Kevin Kline, PASS President 2007
It's approximately a month away from the big conference in Denver. I have a lot of mixed emotions about this upcoming event. On the one hand, I always look forward to the PASS Community Summit as the pinnacle of the year, both for education and for catching up with friends long parted. On the other hand, this is my last year as president of the organization, ending at December 31st, and which carries a strong dose of bittersweet.
I've been an officer of the organization since its inception in the summer of 1999. And I've seen PASS go through monumental change. When I'd first joined PASS as the VP of Marketing, it's safe to say that we didn't have a clue what we were doing. We did the best we could, attempting to emulate our predecessors and contemporaries from the other major database platforms, the IOUG and IDUG. One thing we knew that they did, better than anyone else in their respective fields, was to host a major conference for their user communities. That was our first goal.
With significant cash infusions offered by our founders, CA (originally Platinum Technologies prior to acquisition) and Microsoft, and the logistical help of our association management vendor, SmithBucklin, PASS had enough means to put together and launch our first event in the fall of 1999 in Chicago. As the then VP of Marketing, we didn't know much about marketing, but we had the help from some very significant friends - the newly launched SQL Server Magazine and top marketing talent from Microsoft and CA who were acting as liaisons at the time.
We did the very best we could to get the word out. Total attendance, including non-paying attendees like speakers and exhibitors, was a bit over 1200. It seems like a paltry number compared to our current events, which is nearing 3000 in total size. But it was a good enough start for us to survive the year. The year 2000 saw an organic and natural amount of growth in Summit attendance and marked the launch of many of our first local chapters.
In the year 2001, I moved into the position of EVP of Finance, which is PASS' executive vice president. Things seemed to be going in a very positive direction, such that my job looked to be nicely relaxed - then disaster struck in twofold form. First, the dot com boom was coming to an end. IT education of all sorts was seeing a dramatic decrease in revenue and attendance. Still, we moved forward with our plans for the annual conference to run the week of September 16th. And while the year probably wasn't going to be a good or bad year, it didn't appear to be an outright losing year until the second disaster of the year struck on September 11th. Because of the travel restrictions, we weren't even able to hold the conference, while a handful of Europeans who came to the conference a week early to enjoy Orlando had to stay an additional week or two before they could return home.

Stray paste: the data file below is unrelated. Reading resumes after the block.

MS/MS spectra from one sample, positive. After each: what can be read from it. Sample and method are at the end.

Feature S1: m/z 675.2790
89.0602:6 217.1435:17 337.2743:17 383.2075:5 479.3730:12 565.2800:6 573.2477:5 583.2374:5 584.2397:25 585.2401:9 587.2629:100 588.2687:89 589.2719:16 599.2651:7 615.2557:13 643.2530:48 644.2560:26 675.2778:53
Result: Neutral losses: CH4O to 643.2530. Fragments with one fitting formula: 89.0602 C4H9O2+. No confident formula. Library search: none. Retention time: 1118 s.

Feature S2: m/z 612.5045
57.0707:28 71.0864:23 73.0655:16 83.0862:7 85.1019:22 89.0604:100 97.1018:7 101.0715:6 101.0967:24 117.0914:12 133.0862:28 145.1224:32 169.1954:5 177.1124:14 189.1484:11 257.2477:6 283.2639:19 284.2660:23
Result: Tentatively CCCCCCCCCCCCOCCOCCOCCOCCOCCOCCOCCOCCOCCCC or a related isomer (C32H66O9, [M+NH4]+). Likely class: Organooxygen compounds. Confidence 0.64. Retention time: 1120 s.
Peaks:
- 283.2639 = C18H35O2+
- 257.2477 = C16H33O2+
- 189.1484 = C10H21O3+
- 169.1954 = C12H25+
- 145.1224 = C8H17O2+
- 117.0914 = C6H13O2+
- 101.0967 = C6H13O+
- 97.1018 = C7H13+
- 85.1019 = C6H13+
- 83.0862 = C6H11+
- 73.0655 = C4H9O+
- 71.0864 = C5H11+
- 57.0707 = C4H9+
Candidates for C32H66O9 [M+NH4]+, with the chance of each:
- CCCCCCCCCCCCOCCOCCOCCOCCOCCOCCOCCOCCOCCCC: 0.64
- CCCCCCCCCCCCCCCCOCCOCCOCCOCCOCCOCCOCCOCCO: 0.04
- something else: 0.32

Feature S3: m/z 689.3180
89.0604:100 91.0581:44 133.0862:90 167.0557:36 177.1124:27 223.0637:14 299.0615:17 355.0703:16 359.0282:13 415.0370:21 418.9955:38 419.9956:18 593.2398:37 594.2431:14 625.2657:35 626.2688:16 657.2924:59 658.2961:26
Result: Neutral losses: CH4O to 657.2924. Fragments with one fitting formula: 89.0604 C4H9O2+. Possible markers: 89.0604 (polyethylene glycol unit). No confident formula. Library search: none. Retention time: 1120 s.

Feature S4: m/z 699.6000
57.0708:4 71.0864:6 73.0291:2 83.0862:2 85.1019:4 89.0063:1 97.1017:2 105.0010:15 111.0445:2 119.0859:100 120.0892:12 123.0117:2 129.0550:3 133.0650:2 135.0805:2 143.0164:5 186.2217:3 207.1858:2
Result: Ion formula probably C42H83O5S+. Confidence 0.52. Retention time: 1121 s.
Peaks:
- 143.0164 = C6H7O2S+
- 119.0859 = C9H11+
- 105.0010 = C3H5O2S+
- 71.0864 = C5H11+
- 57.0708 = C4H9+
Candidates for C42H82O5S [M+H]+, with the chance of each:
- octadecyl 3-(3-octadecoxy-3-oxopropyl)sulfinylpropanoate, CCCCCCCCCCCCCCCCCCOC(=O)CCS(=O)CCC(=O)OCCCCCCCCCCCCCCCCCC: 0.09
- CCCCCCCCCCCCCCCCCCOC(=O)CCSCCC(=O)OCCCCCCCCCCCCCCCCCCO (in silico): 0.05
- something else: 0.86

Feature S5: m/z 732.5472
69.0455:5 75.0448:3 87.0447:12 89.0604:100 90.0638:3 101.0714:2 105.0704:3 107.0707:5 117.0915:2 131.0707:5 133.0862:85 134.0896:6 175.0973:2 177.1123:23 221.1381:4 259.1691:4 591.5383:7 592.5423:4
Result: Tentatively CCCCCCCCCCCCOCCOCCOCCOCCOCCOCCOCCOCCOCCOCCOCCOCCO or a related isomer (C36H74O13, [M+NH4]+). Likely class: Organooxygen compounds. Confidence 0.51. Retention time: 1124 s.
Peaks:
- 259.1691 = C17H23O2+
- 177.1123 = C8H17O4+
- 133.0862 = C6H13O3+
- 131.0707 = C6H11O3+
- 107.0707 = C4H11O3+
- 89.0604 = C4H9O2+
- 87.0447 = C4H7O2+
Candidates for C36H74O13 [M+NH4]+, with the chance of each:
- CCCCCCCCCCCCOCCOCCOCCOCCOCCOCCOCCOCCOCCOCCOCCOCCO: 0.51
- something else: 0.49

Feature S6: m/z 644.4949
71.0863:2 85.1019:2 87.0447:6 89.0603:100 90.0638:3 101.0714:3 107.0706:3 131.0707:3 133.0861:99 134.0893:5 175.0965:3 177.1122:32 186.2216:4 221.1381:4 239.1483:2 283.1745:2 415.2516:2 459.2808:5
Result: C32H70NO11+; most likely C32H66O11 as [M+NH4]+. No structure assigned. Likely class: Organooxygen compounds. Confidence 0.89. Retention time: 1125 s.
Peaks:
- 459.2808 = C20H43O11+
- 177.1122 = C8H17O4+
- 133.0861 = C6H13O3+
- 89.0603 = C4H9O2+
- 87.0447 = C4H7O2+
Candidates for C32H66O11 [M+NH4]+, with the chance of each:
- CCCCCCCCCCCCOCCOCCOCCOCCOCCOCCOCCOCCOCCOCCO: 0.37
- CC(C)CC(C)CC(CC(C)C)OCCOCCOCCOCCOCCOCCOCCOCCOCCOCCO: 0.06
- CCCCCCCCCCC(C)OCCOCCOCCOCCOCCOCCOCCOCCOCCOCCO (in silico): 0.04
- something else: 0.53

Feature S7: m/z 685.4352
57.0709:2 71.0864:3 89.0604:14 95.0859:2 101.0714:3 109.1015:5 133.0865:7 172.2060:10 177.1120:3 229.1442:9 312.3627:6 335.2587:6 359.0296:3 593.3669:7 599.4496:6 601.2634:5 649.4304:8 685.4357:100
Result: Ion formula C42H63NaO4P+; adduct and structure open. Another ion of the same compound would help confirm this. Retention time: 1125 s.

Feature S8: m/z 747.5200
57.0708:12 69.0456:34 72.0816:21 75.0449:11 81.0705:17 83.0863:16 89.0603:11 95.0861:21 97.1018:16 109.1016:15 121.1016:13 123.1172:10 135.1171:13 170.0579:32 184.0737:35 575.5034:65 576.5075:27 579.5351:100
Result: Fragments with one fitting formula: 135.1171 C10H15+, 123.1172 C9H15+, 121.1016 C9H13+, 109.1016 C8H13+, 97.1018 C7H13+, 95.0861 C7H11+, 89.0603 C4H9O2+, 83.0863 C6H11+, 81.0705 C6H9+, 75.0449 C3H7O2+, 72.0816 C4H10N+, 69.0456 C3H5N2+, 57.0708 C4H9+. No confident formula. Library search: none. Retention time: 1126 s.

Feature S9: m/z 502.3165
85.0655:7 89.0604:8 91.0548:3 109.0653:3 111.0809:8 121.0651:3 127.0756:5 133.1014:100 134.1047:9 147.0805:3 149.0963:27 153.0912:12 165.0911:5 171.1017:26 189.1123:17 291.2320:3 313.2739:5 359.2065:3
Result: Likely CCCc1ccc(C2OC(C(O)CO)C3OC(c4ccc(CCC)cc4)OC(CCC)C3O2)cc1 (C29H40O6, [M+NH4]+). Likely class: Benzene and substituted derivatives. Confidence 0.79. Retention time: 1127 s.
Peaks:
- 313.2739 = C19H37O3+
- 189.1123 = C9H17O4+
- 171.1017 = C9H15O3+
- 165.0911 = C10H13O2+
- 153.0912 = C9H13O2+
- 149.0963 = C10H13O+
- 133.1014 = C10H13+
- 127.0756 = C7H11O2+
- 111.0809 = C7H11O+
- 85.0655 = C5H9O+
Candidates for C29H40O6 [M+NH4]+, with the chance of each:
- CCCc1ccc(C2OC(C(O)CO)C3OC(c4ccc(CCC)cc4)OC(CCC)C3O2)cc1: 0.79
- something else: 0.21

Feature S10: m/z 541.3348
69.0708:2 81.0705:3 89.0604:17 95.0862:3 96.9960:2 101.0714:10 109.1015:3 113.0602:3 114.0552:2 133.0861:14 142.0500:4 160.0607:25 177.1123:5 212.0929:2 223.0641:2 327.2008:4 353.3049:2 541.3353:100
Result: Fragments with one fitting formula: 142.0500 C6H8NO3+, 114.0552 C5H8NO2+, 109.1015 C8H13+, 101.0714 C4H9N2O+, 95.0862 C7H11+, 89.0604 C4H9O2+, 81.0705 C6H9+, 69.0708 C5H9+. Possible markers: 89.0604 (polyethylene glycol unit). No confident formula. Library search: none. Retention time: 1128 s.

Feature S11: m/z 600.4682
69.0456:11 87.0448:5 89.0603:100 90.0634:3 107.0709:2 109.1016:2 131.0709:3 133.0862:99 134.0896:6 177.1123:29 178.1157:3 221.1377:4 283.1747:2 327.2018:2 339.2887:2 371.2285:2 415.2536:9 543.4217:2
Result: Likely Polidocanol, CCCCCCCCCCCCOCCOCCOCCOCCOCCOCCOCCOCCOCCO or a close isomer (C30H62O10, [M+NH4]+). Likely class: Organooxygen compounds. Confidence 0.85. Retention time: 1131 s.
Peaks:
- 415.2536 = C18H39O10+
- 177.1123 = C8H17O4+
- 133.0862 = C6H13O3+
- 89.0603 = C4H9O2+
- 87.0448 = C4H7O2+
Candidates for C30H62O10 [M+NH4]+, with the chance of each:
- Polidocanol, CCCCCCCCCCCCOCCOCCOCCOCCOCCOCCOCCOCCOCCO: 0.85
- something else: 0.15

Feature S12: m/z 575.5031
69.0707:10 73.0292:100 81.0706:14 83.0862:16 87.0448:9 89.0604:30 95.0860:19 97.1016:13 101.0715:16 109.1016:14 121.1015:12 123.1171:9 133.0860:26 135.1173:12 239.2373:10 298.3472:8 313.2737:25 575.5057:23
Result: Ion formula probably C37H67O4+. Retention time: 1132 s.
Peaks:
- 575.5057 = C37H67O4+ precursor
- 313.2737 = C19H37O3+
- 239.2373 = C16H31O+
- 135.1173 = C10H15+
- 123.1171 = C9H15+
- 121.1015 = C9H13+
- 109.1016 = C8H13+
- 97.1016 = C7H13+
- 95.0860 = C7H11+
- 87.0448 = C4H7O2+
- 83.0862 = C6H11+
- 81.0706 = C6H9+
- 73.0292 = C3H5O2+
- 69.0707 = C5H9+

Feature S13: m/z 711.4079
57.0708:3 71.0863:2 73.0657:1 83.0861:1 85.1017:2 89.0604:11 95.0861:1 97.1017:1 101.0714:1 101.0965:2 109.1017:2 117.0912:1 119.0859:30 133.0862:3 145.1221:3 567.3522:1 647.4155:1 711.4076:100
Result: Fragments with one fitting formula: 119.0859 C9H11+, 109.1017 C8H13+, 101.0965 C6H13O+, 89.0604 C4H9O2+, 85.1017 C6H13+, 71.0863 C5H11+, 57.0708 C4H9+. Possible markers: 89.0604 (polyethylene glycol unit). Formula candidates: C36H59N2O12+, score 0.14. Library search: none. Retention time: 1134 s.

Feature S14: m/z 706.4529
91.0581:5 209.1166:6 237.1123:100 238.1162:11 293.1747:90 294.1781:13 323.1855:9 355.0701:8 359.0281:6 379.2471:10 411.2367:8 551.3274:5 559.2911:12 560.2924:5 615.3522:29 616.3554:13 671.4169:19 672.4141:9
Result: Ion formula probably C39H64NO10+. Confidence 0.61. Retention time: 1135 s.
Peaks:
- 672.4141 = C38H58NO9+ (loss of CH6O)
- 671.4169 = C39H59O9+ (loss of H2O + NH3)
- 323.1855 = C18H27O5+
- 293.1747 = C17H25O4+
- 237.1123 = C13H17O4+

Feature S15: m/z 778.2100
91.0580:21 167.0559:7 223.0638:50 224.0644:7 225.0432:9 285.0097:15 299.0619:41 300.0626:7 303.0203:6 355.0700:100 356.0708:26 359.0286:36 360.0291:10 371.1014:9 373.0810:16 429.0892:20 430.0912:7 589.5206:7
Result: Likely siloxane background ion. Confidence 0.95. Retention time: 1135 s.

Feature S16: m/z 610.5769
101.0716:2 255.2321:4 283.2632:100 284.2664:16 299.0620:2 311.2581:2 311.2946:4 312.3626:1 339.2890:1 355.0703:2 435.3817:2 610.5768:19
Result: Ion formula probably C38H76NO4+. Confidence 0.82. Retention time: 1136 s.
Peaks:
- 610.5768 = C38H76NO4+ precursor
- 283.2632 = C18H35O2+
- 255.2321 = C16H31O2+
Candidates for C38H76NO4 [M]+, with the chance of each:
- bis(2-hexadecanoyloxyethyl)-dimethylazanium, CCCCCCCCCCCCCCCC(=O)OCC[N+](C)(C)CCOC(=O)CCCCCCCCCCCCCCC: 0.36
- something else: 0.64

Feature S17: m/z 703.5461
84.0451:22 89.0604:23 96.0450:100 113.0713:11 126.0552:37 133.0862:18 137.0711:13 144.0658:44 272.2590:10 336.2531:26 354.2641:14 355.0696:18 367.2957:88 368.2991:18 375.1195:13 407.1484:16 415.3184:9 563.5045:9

Normally, when cash flow is good, the Finance job is a pretty easy one. But 2001 through 2003 marked years of great austerity for the organization, especially since we weaned ourselves from major support from our founders at that time. (The founders continue to be major exhibitors at the event every year.) Being such a new organization, a start-up really, we had no significant cash reserves and relied directly on the income from the Summit to sustain almost all of our activities. Hard times, for sure, and the belt had to be tightened. However, PASS continued to grow - both in our events, our chapters, and our offerings - and our financial position continued to improve.
In 2004, I moved into the role of president, and focused my attention primarily on improving the internal operations of the organization. At that time, almost all of the internal processes of the organization were done ad hoc. This didn't sit well with my training and experiences many years at a Big 4 consultancy, which emphasized transparency of operations and strong institutional processes. I especially felt that, as a not-for-profit, PASS needed to visibly demonstrate good stewardship of the community resources we were entrusted with. It was at that time that PASS first publicly disclosed financial information at our annual event.
Since that time, PASS has grown to close to 100 chapters world-wide, an annual event approaching 3000 total attendees, and tens of thousands of members around the globe. I'm honored to be associated with this incredible organization through its startup years, and look forward to seeing future generations take PASS even further.
If you asked me why PASS has been successful despite so many difficulties, I'd say that it's due to our fantastic speakers and committed and passionate volunteers. Certainly, our session content is the most reliable indicator of how our big annual event and local chapter meetings will go. To each and every one of you who've spoken at an event, both local and the annual Summit, and to those of you who've worked hard as a volunteer to keep the local chapters and international organization running - Thank You!
For those of you who see opportunities for improvement, please don't sit back and grumble. Provide constructive criticism! The top level of leadership of PASS, the board of directors, is eager to improve your professional association. Your feedback (and, especially, your willingness to help implement that feedback as a volunteer) is our best means of taking the organization to bigger and better things.
Thanks and I look forward to seeing you at our upcoming annual Summit next month in Denver!